Surprising Marketing Channels for SMBs: Experts Weigh In

There are so many marketing channels for small businesses it can be difficult to know where and how to best focus your efforts.

Base simple CRM and sales tracking

To help you sort through it all, we’ve reached out to a panel of marketing and small business experts and asked them all a single question: “What is a surprising marketing channel for SMBs?

Below is a collection of their thoughts and perspectives:

Mari Smith

Facebook personal profiles with the new Subscribe feature enabled – where anyone on Facebook can sign up to receive your public content in their News Feed. Subscribers is the fastest growing social channel I’ve seen. In around seven weeks, my subscriber base has quickly grown to over 40,000 whereas my fan page took over three years to build to 55,000 fans. To many Facebook users, there’s something magical about being connected to someone’s personal profile – it’s more intimate, it’s more personal. As a small business owner, if you can weave just enough personal content in with marketing messages and calls to action, you’ll find it’s very easy to begin seeing an ROI from your Facebook subscriber base. Whether you’re B2B or B2C, you should see positive results from enabling Subscribe.
Mari Smith is a passionate social media speaker, author of The New Relationship Marketing and coauthor of Facebook Marketing: An Hour A Day. Follow Mari on Twitter @MariSmith.

Joe Pulizzi

Slideshare, the YouTube for PowerPoints, is by far the most underrepresented online channel. According to the latest Content Marketing Institute research, only 20% of B2B companies actively use Slideshare. In addition, I believe there is still an opportunity for print in some markets (print newsletters, mini-magazines, etc.).
Joe Pulizzi is a leading author, speaker and strategist for content marketing. Joe is first and foremost a content marketing evangelist, and founded the Content Marketing Institute, Junta42, Content Marketing World and Chief Content Officer magazine. Joe is also CEO of SocialTract, and co-author of the book Get Content Get Customers and Managing Content Marketing: The Real-World Guide for Creating Passionate Subscribers to Your Brand.

Charlene Li

SMBs should try Facebook. You can target quite specifically, whether you are a local business or B2B. If you think Facebook is only “personal”, you should double check — do a search for public posts about your product, service, industry, or topic that’s relevant to your business. If people are on Facebook talking about it, you have the potential to target them with a very specific message that is highly relevant and interesting to them.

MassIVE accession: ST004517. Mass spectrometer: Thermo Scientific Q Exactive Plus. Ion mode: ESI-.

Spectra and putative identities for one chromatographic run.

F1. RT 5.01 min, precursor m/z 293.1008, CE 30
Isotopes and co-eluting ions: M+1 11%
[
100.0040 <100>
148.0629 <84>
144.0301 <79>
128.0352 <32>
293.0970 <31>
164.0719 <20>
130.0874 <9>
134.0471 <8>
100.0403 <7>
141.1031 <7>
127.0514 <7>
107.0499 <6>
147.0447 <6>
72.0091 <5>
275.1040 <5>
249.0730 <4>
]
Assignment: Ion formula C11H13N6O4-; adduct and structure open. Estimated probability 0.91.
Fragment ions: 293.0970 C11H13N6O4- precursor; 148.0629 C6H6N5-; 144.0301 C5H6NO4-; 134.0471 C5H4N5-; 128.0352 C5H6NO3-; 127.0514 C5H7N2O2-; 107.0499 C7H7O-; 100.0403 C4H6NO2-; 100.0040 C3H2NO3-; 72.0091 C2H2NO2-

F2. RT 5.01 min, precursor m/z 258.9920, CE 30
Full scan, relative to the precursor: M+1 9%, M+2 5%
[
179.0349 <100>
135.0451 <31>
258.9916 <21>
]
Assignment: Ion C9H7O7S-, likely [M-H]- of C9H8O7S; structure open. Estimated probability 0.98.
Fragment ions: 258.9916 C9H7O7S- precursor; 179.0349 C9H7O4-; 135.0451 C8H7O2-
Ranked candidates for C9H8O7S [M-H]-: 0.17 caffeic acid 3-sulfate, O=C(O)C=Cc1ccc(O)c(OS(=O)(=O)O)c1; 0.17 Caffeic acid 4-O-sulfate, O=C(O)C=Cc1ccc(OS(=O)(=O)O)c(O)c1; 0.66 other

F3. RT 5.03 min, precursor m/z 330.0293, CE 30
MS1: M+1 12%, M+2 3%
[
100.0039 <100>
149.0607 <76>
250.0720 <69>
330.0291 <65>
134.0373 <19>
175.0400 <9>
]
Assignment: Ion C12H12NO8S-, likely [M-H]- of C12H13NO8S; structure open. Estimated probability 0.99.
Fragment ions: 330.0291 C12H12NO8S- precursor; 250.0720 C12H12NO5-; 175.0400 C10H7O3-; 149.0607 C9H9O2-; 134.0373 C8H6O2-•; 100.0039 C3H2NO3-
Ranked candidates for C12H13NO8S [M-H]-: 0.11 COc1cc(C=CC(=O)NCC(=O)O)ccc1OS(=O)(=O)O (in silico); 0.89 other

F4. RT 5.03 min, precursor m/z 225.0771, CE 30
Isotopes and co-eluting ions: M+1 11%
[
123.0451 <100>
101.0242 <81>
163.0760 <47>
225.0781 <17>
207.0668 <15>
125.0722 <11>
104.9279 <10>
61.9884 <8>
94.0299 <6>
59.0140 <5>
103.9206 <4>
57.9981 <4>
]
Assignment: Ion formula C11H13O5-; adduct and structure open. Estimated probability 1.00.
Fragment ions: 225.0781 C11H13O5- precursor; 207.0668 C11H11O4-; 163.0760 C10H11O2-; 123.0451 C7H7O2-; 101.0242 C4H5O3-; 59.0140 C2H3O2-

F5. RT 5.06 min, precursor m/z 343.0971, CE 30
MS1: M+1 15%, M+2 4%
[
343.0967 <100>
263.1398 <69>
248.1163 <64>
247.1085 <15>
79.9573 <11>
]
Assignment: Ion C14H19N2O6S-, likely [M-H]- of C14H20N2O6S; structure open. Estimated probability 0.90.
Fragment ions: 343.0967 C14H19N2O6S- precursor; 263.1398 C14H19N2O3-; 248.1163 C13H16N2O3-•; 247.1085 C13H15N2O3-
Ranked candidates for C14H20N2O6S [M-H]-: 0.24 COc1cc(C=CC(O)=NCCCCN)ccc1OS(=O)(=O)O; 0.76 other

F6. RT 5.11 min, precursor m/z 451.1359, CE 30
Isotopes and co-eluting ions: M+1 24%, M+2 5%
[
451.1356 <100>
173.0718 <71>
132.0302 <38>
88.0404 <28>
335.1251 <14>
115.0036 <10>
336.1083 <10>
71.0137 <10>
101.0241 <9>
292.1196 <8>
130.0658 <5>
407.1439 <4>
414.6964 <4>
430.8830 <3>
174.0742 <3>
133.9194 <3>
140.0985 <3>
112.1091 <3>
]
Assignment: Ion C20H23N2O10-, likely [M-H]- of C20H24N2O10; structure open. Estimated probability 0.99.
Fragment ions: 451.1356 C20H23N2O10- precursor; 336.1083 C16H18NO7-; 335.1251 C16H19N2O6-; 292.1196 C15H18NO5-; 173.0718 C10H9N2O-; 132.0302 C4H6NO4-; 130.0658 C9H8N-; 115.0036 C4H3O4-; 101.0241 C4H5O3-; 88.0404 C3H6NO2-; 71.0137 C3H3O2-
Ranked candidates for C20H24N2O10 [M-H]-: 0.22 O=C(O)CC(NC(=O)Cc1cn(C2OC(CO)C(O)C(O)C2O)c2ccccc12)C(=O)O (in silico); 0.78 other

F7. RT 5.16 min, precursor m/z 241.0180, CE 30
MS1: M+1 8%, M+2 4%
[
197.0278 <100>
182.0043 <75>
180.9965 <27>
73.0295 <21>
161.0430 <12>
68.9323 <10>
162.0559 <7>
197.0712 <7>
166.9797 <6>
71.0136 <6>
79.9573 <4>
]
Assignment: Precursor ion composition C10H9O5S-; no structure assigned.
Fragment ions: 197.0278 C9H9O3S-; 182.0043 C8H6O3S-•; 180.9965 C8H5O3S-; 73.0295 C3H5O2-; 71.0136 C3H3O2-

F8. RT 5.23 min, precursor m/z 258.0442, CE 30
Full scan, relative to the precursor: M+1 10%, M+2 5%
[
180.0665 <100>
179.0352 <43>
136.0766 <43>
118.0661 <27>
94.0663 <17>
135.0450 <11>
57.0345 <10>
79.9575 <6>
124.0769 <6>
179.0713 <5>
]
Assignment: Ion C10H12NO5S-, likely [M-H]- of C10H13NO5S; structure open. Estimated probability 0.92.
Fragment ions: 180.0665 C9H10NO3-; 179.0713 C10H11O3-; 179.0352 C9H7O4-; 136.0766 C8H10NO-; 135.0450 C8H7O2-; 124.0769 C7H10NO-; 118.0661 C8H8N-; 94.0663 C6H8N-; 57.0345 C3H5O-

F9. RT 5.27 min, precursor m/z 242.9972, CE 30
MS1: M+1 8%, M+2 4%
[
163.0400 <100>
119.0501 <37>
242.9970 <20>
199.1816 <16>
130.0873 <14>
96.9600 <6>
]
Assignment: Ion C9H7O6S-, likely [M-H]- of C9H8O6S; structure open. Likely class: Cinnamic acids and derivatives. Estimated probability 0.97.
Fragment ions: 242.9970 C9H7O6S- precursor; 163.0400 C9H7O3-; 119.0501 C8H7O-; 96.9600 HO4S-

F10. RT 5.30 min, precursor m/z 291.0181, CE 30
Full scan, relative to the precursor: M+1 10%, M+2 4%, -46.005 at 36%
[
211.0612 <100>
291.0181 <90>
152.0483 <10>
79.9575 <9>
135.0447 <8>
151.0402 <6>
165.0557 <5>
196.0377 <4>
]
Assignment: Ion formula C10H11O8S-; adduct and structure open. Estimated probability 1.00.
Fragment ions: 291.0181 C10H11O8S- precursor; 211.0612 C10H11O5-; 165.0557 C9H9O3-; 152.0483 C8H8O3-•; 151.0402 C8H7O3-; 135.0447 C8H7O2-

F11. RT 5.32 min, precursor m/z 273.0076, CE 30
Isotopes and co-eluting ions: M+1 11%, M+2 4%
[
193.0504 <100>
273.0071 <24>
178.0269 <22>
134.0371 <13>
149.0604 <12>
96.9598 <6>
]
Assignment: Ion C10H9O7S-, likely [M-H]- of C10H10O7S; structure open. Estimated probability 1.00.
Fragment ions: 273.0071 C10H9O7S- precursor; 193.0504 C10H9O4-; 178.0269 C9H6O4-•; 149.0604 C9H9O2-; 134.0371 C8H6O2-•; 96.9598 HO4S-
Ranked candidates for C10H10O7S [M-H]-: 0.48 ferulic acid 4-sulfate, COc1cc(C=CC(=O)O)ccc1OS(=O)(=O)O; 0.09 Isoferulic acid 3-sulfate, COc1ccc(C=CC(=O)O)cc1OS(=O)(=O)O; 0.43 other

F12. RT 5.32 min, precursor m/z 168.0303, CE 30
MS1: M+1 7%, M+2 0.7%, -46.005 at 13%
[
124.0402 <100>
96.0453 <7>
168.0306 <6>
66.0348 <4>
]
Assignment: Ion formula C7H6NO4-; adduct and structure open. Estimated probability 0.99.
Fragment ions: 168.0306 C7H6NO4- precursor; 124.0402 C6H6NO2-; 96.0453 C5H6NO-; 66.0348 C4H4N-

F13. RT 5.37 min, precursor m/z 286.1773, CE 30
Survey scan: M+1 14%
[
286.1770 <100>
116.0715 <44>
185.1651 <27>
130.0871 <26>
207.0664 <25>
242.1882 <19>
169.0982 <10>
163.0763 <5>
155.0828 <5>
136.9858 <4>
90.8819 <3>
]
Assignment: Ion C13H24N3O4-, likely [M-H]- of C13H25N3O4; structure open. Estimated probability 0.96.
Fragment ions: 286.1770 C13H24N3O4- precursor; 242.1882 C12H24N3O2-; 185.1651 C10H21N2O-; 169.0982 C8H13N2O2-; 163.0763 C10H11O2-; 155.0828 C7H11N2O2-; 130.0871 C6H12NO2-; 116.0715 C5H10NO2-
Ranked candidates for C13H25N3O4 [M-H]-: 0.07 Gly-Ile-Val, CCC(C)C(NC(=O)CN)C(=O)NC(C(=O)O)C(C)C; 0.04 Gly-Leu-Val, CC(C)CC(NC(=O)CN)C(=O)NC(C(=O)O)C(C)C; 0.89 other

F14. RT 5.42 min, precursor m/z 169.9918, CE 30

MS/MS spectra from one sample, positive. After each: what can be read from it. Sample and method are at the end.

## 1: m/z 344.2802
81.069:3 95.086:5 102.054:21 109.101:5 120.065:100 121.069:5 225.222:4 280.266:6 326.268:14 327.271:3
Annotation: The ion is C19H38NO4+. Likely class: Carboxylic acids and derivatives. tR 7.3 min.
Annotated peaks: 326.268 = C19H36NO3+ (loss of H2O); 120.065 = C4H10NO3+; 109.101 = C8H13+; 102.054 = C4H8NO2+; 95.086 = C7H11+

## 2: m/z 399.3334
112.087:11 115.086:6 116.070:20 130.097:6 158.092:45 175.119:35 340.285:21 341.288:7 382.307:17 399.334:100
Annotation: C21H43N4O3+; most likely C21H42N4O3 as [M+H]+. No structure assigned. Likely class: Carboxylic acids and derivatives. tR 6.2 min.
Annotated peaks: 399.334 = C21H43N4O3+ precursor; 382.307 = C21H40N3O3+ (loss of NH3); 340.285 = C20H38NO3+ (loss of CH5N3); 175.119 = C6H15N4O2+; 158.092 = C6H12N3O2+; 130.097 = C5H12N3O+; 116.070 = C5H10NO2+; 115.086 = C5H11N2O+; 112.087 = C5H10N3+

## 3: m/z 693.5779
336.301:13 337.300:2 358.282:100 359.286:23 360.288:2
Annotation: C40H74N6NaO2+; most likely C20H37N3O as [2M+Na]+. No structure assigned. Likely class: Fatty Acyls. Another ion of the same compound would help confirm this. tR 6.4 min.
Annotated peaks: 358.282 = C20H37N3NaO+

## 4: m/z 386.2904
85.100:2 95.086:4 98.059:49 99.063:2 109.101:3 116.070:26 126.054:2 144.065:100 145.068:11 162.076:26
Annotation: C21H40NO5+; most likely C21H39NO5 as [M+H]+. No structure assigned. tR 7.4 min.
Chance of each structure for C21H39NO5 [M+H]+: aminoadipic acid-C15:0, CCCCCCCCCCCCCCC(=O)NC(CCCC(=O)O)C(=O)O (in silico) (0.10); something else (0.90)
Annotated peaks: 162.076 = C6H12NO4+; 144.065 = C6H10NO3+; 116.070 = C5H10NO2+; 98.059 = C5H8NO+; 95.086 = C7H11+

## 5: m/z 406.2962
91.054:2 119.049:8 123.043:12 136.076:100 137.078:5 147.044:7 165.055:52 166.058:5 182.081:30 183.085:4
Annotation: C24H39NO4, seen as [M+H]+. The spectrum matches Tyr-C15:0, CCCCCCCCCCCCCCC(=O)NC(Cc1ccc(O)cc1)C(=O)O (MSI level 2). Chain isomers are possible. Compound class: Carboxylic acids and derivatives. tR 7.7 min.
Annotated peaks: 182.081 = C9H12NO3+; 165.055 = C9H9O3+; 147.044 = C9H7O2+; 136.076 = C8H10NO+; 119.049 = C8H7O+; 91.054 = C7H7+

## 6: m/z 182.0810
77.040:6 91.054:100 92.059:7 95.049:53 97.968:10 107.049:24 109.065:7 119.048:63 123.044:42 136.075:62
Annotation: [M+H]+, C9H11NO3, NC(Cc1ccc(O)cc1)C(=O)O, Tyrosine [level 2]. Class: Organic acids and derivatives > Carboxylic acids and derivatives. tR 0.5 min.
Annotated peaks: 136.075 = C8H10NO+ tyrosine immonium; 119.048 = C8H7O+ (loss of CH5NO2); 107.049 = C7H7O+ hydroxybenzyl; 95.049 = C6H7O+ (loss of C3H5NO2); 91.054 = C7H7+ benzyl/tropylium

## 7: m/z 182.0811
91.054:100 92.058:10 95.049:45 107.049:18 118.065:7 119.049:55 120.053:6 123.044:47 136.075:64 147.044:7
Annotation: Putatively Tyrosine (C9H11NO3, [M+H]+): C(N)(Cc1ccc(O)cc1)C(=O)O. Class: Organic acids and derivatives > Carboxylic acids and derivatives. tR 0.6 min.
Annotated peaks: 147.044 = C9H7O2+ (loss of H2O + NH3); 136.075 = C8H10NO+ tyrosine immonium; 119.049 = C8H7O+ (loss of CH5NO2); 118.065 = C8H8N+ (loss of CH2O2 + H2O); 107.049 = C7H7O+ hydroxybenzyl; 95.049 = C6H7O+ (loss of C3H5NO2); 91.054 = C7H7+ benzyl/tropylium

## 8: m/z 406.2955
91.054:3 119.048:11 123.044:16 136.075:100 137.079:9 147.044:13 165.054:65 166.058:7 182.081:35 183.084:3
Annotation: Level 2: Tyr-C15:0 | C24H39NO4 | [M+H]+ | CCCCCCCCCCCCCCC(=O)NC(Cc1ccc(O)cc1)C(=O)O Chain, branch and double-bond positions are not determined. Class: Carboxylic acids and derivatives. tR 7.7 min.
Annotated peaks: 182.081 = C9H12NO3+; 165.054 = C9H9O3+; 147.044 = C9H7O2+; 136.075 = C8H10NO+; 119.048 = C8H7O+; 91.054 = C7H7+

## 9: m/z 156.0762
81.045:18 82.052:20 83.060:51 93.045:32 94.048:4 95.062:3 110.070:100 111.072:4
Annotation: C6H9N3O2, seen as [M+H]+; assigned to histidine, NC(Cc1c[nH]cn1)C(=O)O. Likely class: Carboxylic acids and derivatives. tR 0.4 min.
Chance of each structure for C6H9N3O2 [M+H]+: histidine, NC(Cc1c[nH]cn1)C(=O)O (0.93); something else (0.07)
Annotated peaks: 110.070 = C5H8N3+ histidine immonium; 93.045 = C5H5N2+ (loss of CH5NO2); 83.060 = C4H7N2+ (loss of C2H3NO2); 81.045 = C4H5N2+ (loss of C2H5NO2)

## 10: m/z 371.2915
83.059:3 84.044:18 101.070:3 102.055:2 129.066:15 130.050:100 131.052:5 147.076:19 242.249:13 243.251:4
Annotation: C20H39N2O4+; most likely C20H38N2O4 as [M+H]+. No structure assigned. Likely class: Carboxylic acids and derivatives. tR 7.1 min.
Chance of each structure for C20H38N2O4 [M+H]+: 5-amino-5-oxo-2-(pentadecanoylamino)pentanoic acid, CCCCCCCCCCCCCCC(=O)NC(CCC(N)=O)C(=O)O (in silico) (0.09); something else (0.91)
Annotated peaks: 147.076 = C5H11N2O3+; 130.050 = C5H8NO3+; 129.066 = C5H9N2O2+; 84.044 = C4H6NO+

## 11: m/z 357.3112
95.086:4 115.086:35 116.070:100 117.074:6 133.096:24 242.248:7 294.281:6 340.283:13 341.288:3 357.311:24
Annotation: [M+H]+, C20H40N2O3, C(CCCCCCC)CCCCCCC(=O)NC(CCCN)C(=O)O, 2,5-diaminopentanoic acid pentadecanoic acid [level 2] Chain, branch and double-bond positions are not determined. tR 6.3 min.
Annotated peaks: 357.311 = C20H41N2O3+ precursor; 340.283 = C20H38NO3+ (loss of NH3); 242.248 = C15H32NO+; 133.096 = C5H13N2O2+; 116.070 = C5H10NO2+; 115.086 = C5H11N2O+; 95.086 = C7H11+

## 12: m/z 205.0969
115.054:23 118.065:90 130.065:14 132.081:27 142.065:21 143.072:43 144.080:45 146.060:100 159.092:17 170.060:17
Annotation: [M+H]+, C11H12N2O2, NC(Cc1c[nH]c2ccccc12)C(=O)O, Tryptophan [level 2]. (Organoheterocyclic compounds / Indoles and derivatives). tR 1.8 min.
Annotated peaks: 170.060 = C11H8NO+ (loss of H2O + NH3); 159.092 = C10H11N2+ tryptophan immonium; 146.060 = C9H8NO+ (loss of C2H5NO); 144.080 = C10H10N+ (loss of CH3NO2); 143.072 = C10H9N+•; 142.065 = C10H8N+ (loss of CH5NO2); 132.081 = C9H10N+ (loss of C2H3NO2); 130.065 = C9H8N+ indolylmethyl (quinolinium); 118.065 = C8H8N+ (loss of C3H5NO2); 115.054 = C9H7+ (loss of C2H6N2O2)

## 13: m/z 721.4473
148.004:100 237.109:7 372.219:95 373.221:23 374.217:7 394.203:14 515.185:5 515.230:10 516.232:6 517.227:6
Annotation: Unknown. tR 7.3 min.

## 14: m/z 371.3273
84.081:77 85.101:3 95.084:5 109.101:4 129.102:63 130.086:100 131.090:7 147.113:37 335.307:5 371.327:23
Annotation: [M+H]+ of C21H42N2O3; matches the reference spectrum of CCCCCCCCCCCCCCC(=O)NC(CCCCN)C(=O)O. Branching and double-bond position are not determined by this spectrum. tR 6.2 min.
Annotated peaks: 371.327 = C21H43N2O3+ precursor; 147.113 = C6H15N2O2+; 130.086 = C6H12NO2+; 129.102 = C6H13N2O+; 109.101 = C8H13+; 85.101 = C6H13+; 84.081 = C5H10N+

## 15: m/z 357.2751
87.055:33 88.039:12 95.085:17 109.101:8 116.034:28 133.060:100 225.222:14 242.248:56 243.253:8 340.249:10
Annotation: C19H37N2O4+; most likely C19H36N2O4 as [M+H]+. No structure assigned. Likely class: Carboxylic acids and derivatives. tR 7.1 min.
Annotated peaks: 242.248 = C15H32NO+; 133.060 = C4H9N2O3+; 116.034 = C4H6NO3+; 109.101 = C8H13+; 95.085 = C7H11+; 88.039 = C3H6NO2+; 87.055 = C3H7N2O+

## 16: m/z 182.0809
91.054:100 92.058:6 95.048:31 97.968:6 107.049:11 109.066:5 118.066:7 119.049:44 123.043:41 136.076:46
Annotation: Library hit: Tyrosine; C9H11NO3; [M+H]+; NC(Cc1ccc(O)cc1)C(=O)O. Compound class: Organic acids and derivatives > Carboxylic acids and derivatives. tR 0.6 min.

Charlene Li is founder of Altimeter Group and the author of the New York Times bestseller, Open Leadership. She is also the coauthor of the critically acclaimed, bestselling book Groundswell, which was named one of the best business books in 2008.

Aaron Wall

I have been critical of some of the big-brand bias & discrimination against small businesses by Google, but in spite of their efforts on that front search still offers an amazing opportunity. That opportunity is not in all markets & across all keywords, but when you consider how mature search is it’s surprising that there still are so many opportunities out there.
Aaron Wall is an SEO expert and the founder of SEOBook, a site offers marketing tips, search analysis, online business tips, and general commentary on the evolution of the web from an algorithmic, publishing & business model perspective.

Paul Gillin

E-mail marketing is still incredibly effective. It’s a unique, permission-based tool that gives you access to the inbox, which is a hallowed place for most customers. Do everything you can to get people to give you an e-mail address and permission to send them news, updates and offers.
Paul Gillin is the author of three books about social media marketing, including the recently published Social Marketing to the Business Customer.

Toby Bloomberg

Thinking about not the channel necessarily but the mediums e.g, text, video, photos, presentations and let’s add mobile to the mix there shouldn’t be any big surprises. Each has its strengths and limitations that help extend communicate and build relationships. Where the surprise comes into play for many business owners is social media doesn’t work in the same manner as traditional marketing. It’s a long range initiative that is built not on messages about providing relevant, content and conversations that are of value at the time your customer need them.
Toby Bloomberg consults, speaks and trains on how to combine social media with branding, marketing and other customer touch points to build relationships. Her blog Diva Marketing is a Forbes Pick of Best Women Blogs on Marketing & Social Media. She is the author of Social Media Marketing GPS. Connect with her on @tobydiva.

Tamar Weinberg

Personal outreach. :) Honestly, a lot of people try to forge relationships online — but if you network at face to face events, especially with those online folks, it makes much stronger of an impact than anything you could possibly do online.
Tamar Weinberg is a social media enthusiast with a passion for all things tech and productivity. She provides consulting in internet marketing and manages Community Support & Advertising at Mashable. Tamar is also the author of The New Community Rules

Paul Colligan

Targeted multi-channel (and interactive) messaging sequences.
Paul Colligan helps busy people leverage new media to get their message out to more people, with less effort, and for greater profit. He is CEO of Colligan.com, Education Czar for Traffic Geyser Inc., and Executive Producer for eMarketingVids.com.

 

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